Coach Rajon Rondo has an awkward ring to it.
We know him as a crafty floor general, prone to temper tantrums and ball-chucking outbursts. We know him as a four-time All-Star (three appearances), capable of threading needles with his eyes closed. We know him as Rajon Rondo—the point God.
One day, a long time from now, we may also know him as Coach Rondo.
The Boston Globe's Baxter Holmes reports Rondo is taken by the idea of coaching once he retires:
I have a long way to go. And obviously I want to play for another 10 or 11 years. But it is something that’s in the back in my mind. And it starts now. I think the process is starting now.
I watched Doc [Rivers] for seven years. I watched how he handled certain players, how he handled certain situations, how you handle a four-game losing streak, how you handle a 10-game winning streak.
Well, I'll be a monkey's uncle's poker buddy; Rondo fancies himself the next Jason Kidd.
Kidd was always considered a coach amongst players, and it seems Rondo's shooting for a similar trajectory, minus the expensive disaster in Brooklyn and the days-old stubble.
I would personally be lying to you if I didn't say this comes as a slight surprise.
Sitting down with Red Bull Signature Series host Sal Masekela and redbull.com basketball contributor Brian Kamenetzky last June, Rondo admitted he has always been difficult to coach. He also reportedly almost came to blows with Doc Rivers last season, according to Sheridan Hoops' Chris Sheridan.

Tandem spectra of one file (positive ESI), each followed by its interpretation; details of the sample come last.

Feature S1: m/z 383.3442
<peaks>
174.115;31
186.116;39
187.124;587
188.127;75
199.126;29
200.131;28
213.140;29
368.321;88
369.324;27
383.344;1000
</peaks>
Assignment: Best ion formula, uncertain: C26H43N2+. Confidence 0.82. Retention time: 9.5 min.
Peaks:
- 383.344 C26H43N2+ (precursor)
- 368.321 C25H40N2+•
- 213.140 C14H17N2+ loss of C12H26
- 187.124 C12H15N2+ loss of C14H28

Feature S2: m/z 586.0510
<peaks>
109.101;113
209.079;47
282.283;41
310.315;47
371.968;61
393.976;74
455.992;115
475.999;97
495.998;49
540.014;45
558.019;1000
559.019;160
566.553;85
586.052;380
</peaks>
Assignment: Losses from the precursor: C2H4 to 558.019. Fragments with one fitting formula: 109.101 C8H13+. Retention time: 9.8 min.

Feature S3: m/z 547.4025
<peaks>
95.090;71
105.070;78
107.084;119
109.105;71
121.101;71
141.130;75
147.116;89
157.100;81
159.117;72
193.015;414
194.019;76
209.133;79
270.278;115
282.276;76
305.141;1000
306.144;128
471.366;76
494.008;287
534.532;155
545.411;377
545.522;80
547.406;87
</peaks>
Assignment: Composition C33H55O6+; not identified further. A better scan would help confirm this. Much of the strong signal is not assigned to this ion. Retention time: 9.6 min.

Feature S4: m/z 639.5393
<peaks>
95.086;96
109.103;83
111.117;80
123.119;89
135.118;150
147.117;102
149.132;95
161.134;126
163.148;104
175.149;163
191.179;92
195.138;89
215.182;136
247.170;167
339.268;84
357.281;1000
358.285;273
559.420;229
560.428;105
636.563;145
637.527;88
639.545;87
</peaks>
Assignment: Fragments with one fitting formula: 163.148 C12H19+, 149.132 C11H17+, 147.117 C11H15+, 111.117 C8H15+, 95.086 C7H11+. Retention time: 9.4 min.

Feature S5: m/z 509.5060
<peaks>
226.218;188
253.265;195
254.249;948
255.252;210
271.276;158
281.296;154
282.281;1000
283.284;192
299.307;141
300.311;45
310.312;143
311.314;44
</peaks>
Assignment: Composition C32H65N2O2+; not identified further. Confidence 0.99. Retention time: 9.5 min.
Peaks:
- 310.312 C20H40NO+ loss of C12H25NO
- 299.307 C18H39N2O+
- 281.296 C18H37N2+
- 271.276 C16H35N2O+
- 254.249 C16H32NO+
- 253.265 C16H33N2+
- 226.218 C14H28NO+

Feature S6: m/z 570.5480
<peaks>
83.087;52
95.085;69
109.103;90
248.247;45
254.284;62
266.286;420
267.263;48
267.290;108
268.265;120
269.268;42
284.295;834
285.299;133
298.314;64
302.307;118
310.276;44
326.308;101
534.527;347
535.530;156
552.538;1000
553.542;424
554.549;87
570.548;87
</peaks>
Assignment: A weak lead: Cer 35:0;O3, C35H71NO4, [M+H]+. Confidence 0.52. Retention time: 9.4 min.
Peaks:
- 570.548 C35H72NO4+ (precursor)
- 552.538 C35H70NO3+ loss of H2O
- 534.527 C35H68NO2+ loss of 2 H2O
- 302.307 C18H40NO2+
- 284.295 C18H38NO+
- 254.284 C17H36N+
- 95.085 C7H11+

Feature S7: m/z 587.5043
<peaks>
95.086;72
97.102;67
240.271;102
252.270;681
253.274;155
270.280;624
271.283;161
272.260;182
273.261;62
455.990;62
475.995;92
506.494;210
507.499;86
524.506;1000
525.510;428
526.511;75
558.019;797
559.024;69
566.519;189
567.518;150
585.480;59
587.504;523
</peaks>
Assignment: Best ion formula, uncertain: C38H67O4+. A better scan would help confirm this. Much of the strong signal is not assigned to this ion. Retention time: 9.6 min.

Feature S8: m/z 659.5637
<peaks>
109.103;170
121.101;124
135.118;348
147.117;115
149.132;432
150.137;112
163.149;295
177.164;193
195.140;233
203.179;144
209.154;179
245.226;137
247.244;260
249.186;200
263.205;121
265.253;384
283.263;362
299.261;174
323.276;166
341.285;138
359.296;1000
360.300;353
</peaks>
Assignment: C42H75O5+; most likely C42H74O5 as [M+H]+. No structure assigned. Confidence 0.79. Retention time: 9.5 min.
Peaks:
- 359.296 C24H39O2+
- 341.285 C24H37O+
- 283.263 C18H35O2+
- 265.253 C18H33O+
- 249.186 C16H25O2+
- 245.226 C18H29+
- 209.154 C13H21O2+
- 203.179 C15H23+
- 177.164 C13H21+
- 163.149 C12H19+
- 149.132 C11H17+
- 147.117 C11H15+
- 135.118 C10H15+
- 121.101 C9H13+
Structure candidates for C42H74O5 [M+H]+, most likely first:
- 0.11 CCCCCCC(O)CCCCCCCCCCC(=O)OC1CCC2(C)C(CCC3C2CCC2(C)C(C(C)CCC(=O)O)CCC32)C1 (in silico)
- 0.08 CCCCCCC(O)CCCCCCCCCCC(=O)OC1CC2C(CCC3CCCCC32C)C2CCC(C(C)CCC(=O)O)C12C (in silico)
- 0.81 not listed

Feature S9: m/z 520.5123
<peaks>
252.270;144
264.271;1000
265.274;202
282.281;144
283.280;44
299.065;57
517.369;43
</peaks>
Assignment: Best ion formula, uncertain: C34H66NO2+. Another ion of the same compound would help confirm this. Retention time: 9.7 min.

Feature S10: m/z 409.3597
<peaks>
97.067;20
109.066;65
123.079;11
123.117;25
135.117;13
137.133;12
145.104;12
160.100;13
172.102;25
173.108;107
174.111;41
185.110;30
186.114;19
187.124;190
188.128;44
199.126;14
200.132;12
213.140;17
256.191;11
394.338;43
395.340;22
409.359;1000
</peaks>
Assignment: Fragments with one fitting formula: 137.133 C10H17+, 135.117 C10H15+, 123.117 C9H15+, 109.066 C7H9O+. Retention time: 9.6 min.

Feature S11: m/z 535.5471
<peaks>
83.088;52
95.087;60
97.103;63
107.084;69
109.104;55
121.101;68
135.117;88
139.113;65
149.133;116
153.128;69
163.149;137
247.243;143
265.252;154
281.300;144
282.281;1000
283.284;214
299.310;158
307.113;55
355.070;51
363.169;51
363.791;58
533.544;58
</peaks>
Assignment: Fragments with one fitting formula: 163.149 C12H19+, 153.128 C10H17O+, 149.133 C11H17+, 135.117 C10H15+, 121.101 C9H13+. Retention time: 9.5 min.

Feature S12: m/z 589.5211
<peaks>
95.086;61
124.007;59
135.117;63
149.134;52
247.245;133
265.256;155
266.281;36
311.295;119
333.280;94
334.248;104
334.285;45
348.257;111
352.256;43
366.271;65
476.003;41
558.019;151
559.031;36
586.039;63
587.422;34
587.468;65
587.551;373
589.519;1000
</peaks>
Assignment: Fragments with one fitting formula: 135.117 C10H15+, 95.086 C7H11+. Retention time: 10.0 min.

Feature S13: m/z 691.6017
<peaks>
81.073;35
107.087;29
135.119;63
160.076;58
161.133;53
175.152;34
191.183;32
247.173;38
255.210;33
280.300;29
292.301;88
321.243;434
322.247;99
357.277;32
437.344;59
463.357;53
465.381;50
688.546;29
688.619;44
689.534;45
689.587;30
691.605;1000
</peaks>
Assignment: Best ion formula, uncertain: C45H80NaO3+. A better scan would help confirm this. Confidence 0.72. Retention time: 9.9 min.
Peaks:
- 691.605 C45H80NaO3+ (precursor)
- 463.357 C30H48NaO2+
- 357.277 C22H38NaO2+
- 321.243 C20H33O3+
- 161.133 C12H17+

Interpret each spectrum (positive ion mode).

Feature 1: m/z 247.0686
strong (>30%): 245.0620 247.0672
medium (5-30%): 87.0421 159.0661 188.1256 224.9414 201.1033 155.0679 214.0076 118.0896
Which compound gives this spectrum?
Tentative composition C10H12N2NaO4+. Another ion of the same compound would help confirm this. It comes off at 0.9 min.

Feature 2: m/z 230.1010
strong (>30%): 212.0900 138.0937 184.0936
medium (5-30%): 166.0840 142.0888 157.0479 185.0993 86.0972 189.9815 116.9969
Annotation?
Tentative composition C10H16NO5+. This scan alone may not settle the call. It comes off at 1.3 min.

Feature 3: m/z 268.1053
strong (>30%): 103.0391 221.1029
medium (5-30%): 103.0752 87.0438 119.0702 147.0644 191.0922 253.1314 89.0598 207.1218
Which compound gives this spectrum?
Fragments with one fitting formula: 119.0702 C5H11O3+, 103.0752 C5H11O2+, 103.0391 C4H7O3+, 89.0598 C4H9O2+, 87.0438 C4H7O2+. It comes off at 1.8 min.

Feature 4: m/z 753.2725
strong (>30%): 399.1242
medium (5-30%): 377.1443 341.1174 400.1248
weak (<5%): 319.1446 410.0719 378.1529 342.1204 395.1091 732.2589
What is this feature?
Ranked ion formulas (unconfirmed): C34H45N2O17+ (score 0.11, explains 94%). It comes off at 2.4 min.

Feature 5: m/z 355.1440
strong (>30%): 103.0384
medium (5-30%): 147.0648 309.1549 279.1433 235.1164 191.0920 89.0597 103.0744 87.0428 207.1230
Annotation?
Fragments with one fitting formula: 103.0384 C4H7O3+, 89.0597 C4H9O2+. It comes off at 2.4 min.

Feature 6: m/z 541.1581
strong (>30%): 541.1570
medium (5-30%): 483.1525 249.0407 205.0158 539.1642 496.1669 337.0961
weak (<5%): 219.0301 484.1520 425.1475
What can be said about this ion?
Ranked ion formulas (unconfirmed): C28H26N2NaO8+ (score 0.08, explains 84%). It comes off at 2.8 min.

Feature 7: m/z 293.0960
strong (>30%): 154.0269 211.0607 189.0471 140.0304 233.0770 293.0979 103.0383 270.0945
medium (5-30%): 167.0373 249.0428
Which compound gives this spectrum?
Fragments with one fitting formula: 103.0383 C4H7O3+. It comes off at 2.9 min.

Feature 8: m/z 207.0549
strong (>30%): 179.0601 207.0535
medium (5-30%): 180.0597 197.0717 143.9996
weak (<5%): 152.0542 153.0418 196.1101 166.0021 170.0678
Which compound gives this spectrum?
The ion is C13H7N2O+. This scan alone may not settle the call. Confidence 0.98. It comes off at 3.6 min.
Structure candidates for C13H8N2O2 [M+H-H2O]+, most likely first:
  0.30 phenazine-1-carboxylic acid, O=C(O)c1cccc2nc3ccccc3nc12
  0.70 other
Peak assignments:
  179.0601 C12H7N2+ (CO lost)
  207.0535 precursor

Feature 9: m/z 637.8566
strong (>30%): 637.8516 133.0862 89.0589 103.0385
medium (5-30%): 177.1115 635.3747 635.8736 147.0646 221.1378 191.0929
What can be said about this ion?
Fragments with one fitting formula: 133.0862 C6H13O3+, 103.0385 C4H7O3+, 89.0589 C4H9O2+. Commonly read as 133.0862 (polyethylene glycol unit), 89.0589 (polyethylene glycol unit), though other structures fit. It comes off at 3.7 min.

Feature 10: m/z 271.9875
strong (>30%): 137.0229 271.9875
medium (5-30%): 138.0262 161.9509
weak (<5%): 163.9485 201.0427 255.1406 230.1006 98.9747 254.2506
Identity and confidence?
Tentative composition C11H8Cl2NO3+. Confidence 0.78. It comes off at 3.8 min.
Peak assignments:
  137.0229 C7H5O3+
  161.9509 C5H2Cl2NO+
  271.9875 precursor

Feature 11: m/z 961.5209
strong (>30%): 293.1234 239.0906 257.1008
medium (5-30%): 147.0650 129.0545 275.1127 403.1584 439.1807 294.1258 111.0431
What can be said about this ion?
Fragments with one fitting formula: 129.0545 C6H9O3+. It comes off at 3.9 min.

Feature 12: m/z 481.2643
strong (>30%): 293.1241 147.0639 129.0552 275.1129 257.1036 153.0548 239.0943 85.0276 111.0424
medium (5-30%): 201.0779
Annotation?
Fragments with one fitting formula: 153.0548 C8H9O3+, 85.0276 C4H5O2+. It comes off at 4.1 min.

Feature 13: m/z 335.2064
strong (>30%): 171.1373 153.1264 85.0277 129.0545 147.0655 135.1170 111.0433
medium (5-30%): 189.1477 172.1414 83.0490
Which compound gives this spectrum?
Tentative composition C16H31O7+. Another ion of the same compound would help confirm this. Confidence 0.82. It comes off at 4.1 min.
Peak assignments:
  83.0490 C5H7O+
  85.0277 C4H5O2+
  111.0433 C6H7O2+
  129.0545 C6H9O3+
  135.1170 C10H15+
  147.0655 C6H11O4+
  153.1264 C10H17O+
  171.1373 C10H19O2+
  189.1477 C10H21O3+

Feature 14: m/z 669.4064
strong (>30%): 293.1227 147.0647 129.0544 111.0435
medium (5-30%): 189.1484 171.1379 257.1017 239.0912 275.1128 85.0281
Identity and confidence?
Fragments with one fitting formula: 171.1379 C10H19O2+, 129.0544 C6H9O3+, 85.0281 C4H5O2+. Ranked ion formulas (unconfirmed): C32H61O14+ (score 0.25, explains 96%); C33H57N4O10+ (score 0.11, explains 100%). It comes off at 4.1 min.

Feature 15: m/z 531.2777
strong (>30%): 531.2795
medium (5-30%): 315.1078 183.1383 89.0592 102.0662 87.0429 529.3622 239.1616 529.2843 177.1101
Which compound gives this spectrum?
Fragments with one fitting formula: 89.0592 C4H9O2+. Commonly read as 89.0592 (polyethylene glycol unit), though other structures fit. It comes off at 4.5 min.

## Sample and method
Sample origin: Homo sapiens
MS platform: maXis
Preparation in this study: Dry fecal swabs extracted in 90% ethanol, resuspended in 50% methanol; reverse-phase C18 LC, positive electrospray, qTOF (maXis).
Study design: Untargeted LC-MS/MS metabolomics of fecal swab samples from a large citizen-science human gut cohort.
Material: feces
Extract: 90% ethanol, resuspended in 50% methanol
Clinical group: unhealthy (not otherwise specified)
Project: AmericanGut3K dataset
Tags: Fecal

Becoming a head or assistant coach means he must juggle hardheaded players like himself, something I never thought the notoriously impatient Rondo would pursue.
But I was sorely mistaken. Rondo is already preparing for life as a coach.
"I’m watching him very closely," Rondo said of his current head coach, Brad Stevens, per Holmes.
First Rivers, now Stevens. The point guard is an avid student, someone who, according to Holmes, even grabs hold of the clipboard and draws up his own plays.
"He has some good ones," Stevens said, via Holmes.
You learn something new everyday. Here we were wondering if Rondo could tolerate leading a young Boston Celtics team on his own as a player, when it turns out he's hoping to guide teams from the sidelines for a living after he retires.
"Rondo, it’s like he sees the play before it happens," teammate Courtney Lee said, via Holmes.
Sounds like the crystal ball-wielding Rondo will make a good coach after all. Guess there's nothing else to do other than wish him luck a decade-plus in advance, all while hoping his future coaching career pans out better than Kidd's has started.